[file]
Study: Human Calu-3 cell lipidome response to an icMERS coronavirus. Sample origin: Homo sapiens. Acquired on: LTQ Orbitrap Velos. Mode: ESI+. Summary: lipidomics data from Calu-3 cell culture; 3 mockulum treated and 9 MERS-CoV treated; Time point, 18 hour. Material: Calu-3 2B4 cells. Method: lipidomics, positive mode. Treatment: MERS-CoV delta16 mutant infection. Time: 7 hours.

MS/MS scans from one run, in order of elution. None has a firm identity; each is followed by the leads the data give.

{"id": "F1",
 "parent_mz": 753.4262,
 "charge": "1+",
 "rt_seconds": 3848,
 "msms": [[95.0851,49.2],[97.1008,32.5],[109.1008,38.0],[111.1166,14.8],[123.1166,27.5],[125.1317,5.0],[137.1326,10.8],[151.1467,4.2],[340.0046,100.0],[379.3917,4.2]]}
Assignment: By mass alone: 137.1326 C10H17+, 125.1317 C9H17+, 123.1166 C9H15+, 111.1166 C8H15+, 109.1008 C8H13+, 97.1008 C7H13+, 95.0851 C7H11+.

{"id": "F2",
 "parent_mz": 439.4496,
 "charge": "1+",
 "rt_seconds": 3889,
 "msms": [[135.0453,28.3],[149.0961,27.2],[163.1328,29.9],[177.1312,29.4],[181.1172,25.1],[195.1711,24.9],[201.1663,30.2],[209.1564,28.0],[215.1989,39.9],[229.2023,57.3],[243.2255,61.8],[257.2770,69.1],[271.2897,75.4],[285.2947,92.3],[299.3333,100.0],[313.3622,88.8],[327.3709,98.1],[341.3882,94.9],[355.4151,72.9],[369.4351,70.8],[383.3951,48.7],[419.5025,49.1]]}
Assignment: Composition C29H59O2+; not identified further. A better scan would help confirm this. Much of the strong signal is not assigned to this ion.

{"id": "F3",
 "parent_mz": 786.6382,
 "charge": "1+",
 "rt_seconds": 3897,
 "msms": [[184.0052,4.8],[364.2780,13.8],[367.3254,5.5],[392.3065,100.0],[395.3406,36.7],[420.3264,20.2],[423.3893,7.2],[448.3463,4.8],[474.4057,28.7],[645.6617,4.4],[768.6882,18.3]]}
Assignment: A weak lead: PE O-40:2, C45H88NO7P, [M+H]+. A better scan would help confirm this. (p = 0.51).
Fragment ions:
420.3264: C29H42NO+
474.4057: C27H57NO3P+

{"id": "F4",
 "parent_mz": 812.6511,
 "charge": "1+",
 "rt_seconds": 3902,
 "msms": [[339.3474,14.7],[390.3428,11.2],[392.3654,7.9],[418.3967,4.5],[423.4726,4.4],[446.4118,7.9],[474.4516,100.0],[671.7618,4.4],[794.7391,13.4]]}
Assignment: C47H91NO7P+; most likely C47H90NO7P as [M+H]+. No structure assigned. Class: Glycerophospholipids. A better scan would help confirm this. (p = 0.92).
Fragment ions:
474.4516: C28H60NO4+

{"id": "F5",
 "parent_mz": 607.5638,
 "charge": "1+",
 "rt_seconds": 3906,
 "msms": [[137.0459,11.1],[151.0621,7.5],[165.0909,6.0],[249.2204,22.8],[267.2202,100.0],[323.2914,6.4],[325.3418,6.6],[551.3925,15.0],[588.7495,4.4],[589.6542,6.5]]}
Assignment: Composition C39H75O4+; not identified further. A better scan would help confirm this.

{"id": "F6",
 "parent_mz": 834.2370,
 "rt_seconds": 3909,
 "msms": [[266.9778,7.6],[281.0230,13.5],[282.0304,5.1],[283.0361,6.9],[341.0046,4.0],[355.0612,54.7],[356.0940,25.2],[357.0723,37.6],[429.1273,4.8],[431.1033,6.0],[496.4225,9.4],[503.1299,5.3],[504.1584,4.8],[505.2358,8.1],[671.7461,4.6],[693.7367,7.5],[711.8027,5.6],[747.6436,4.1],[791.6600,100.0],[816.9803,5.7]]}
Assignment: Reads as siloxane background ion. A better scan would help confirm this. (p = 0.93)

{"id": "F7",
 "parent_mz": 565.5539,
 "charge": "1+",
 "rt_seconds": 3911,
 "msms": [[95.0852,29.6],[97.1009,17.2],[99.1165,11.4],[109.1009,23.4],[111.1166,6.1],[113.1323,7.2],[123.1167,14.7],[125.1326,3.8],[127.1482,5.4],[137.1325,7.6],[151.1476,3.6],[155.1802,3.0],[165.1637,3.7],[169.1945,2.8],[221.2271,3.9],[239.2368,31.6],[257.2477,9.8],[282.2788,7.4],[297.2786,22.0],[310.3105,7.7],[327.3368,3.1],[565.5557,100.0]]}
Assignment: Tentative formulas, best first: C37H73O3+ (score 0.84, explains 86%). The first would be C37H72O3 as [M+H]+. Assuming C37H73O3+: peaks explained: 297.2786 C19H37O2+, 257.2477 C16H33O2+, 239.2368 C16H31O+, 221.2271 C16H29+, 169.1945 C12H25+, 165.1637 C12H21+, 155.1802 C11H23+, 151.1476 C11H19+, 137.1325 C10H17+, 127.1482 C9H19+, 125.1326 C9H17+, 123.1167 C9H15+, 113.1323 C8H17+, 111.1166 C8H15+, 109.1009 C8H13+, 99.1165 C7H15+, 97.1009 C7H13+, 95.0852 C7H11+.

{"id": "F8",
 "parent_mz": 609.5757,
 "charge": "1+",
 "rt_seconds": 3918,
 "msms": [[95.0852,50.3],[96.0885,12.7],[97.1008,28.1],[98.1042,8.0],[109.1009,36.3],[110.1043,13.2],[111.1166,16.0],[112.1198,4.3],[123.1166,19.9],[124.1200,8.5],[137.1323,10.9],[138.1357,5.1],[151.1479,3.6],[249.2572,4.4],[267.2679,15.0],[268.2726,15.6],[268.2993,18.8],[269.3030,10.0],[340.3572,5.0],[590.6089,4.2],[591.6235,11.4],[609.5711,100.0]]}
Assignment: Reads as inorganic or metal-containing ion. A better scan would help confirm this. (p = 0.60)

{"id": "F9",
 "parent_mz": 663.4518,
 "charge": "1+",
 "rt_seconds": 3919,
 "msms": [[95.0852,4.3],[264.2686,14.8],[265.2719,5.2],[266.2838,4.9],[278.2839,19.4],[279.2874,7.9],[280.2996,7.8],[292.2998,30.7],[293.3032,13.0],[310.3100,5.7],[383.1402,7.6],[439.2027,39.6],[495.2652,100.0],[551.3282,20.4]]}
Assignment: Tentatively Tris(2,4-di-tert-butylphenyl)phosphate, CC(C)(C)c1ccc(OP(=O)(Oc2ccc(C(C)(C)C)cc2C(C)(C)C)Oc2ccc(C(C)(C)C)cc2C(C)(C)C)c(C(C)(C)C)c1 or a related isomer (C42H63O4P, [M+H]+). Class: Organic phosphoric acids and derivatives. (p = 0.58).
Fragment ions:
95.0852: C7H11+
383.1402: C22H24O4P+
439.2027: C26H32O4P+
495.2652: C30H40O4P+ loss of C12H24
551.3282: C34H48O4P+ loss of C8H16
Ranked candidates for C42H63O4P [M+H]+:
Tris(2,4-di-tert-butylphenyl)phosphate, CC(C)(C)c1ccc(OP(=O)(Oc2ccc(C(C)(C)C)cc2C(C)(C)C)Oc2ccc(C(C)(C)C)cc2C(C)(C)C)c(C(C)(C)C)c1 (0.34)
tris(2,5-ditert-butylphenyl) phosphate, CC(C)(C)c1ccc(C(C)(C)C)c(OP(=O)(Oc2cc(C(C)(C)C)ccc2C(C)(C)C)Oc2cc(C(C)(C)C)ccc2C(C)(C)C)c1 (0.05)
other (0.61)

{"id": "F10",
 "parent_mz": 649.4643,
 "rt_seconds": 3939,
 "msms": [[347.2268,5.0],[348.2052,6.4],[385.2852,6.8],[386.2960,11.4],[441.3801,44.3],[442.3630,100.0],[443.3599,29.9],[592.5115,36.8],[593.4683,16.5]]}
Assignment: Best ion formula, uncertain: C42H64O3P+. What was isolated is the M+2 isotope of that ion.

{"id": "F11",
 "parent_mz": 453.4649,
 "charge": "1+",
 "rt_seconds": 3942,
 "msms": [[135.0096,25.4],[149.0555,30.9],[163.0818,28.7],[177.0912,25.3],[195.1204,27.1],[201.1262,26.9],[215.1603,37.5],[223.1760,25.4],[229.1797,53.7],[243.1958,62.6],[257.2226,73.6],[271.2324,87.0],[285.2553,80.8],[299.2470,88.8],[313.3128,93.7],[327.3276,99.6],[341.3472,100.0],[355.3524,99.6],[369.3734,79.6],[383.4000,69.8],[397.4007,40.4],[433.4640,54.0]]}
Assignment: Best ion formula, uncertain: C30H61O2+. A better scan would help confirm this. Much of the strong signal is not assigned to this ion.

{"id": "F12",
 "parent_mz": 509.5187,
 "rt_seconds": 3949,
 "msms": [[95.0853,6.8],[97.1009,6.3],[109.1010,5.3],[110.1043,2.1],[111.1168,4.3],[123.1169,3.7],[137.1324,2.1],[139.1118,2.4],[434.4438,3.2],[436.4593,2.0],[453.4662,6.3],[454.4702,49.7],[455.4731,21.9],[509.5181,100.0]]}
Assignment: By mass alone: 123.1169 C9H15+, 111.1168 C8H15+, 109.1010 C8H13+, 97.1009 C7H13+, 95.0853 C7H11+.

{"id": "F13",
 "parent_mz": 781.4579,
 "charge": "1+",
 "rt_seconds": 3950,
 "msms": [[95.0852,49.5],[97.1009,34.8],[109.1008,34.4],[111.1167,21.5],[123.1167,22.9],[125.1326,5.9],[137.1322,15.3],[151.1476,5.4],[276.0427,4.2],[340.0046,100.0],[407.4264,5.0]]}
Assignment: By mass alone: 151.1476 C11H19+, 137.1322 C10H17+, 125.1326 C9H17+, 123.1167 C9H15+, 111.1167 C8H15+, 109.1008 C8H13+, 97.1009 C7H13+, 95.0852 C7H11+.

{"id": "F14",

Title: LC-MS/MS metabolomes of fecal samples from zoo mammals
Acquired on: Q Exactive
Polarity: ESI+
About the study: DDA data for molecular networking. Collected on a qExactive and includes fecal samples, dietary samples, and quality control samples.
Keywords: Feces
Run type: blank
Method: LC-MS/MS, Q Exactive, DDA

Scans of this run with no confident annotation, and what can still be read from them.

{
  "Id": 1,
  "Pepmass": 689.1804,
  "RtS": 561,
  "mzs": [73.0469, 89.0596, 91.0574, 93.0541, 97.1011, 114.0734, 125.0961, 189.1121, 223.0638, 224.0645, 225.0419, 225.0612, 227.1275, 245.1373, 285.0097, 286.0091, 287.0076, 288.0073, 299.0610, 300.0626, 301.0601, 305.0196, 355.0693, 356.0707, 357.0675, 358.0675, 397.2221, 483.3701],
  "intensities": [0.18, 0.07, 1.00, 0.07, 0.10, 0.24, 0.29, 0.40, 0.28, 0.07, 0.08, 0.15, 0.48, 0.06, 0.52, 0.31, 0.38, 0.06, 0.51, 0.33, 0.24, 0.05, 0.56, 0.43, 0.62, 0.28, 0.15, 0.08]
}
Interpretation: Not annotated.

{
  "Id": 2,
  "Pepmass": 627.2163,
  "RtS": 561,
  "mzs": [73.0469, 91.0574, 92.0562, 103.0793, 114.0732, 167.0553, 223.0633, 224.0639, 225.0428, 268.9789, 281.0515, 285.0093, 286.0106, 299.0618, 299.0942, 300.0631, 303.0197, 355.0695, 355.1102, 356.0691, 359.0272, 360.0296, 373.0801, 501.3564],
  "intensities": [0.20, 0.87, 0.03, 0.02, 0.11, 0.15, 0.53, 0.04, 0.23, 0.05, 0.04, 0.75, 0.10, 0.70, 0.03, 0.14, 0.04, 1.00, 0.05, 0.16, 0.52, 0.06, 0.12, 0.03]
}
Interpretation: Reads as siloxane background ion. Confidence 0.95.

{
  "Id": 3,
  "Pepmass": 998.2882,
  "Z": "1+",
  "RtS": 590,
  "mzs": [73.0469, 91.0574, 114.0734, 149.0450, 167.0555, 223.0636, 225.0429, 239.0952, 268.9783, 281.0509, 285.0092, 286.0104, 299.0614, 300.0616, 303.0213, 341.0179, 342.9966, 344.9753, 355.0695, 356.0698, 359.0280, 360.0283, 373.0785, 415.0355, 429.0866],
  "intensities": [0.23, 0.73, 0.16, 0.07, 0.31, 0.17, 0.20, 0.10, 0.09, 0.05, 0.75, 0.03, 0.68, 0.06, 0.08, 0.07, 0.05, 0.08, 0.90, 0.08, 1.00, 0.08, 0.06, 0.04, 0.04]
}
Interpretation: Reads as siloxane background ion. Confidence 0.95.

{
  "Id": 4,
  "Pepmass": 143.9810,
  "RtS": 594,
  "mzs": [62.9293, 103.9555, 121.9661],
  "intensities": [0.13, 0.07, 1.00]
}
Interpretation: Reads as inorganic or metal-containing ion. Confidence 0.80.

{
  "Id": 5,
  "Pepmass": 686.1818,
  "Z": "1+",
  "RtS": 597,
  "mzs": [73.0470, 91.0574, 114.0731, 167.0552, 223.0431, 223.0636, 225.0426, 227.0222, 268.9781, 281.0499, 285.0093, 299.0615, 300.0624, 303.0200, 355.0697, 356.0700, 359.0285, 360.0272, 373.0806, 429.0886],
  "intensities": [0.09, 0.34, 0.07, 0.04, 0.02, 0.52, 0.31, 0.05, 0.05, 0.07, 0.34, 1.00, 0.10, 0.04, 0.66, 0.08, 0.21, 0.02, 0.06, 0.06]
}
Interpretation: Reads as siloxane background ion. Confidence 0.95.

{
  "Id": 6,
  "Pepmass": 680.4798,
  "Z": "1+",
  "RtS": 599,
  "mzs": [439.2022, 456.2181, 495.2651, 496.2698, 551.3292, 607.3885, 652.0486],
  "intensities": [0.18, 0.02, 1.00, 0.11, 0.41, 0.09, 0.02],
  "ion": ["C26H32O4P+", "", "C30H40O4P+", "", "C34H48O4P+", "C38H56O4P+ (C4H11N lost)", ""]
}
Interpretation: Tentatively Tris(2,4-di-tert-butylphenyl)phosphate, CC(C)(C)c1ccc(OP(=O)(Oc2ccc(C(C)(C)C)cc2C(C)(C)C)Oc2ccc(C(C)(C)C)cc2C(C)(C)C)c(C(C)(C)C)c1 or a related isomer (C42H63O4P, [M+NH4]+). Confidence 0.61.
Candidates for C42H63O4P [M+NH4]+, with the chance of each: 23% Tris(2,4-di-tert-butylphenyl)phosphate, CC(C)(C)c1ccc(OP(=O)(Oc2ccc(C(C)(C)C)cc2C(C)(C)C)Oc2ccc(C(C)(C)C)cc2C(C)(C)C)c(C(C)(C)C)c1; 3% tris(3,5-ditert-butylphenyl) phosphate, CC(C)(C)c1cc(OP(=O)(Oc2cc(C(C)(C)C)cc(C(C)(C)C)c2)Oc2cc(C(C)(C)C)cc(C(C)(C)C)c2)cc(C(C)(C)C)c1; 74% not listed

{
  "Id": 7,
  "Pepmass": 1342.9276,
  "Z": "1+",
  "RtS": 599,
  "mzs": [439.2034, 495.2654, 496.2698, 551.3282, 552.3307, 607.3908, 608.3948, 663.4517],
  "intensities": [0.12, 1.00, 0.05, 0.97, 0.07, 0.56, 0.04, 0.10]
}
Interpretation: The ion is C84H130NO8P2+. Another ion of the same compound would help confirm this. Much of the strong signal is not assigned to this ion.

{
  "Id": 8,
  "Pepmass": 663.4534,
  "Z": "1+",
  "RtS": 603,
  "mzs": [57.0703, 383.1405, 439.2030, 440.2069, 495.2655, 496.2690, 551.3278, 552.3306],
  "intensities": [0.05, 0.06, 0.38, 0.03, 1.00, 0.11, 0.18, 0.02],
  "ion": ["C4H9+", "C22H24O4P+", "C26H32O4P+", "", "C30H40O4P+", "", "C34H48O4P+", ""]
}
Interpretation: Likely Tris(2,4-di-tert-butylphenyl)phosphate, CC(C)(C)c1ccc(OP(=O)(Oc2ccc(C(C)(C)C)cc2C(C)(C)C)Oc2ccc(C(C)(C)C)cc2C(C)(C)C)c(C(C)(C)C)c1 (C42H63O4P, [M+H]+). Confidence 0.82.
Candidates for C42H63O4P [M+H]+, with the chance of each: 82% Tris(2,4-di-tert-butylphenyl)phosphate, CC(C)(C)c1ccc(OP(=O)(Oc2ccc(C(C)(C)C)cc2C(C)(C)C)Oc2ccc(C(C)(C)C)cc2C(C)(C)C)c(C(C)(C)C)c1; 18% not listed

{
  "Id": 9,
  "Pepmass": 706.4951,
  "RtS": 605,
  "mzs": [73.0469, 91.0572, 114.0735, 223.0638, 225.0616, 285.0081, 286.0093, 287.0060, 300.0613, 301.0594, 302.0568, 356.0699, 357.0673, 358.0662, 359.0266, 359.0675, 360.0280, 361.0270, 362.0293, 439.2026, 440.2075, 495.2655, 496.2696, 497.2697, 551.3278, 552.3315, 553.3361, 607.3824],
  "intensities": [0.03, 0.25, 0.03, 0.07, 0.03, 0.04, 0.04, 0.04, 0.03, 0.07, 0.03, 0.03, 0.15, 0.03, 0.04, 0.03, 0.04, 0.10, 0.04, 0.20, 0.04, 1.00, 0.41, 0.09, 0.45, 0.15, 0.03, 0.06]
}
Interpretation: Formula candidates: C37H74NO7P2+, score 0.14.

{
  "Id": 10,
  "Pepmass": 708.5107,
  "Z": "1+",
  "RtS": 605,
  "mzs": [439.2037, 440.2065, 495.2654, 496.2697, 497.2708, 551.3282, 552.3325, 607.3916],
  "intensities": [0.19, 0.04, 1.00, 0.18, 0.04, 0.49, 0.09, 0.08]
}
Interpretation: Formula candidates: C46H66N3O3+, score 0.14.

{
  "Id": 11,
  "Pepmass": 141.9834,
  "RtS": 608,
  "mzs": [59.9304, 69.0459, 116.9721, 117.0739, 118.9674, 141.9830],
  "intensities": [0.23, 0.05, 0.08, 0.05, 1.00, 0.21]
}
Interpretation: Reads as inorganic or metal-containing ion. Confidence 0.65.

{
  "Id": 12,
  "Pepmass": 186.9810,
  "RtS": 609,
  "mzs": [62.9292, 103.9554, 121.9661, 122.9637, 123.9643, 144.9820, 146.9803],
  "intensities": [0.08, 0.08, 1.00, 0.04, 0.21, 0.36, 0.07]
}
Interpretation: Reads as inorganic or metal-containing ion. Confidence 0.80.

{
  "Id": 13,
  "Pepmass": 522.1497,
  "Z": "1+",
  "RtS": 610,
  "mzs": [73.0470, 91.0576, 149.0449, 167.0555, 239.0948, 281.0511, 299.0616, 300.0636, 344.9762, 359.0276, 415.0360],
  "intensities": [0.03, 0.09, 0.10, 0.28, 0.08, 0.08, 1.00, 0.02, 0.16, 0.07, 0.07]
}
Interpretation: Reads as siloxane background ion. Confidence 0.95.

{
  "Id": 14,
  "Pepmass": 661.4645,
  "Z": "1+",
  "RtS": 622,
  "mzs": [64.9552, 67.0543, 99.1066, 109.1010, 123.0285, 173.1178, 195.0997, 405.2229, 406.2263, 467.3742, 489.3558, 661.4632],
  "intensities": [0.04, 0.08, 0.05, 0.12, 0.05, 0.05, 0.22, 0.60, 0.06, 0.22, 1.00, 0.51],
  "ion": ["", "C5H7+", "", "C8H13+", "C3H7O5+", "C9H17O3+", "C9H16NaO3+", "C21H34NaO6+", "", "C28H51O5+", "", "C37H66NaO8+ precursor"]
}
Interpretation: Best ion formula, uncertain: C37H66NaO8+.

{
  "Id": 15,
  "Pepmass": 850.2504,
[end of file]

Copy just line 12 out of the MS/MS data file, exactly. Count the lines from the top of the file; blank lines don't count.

 "rt_seconds": 3889,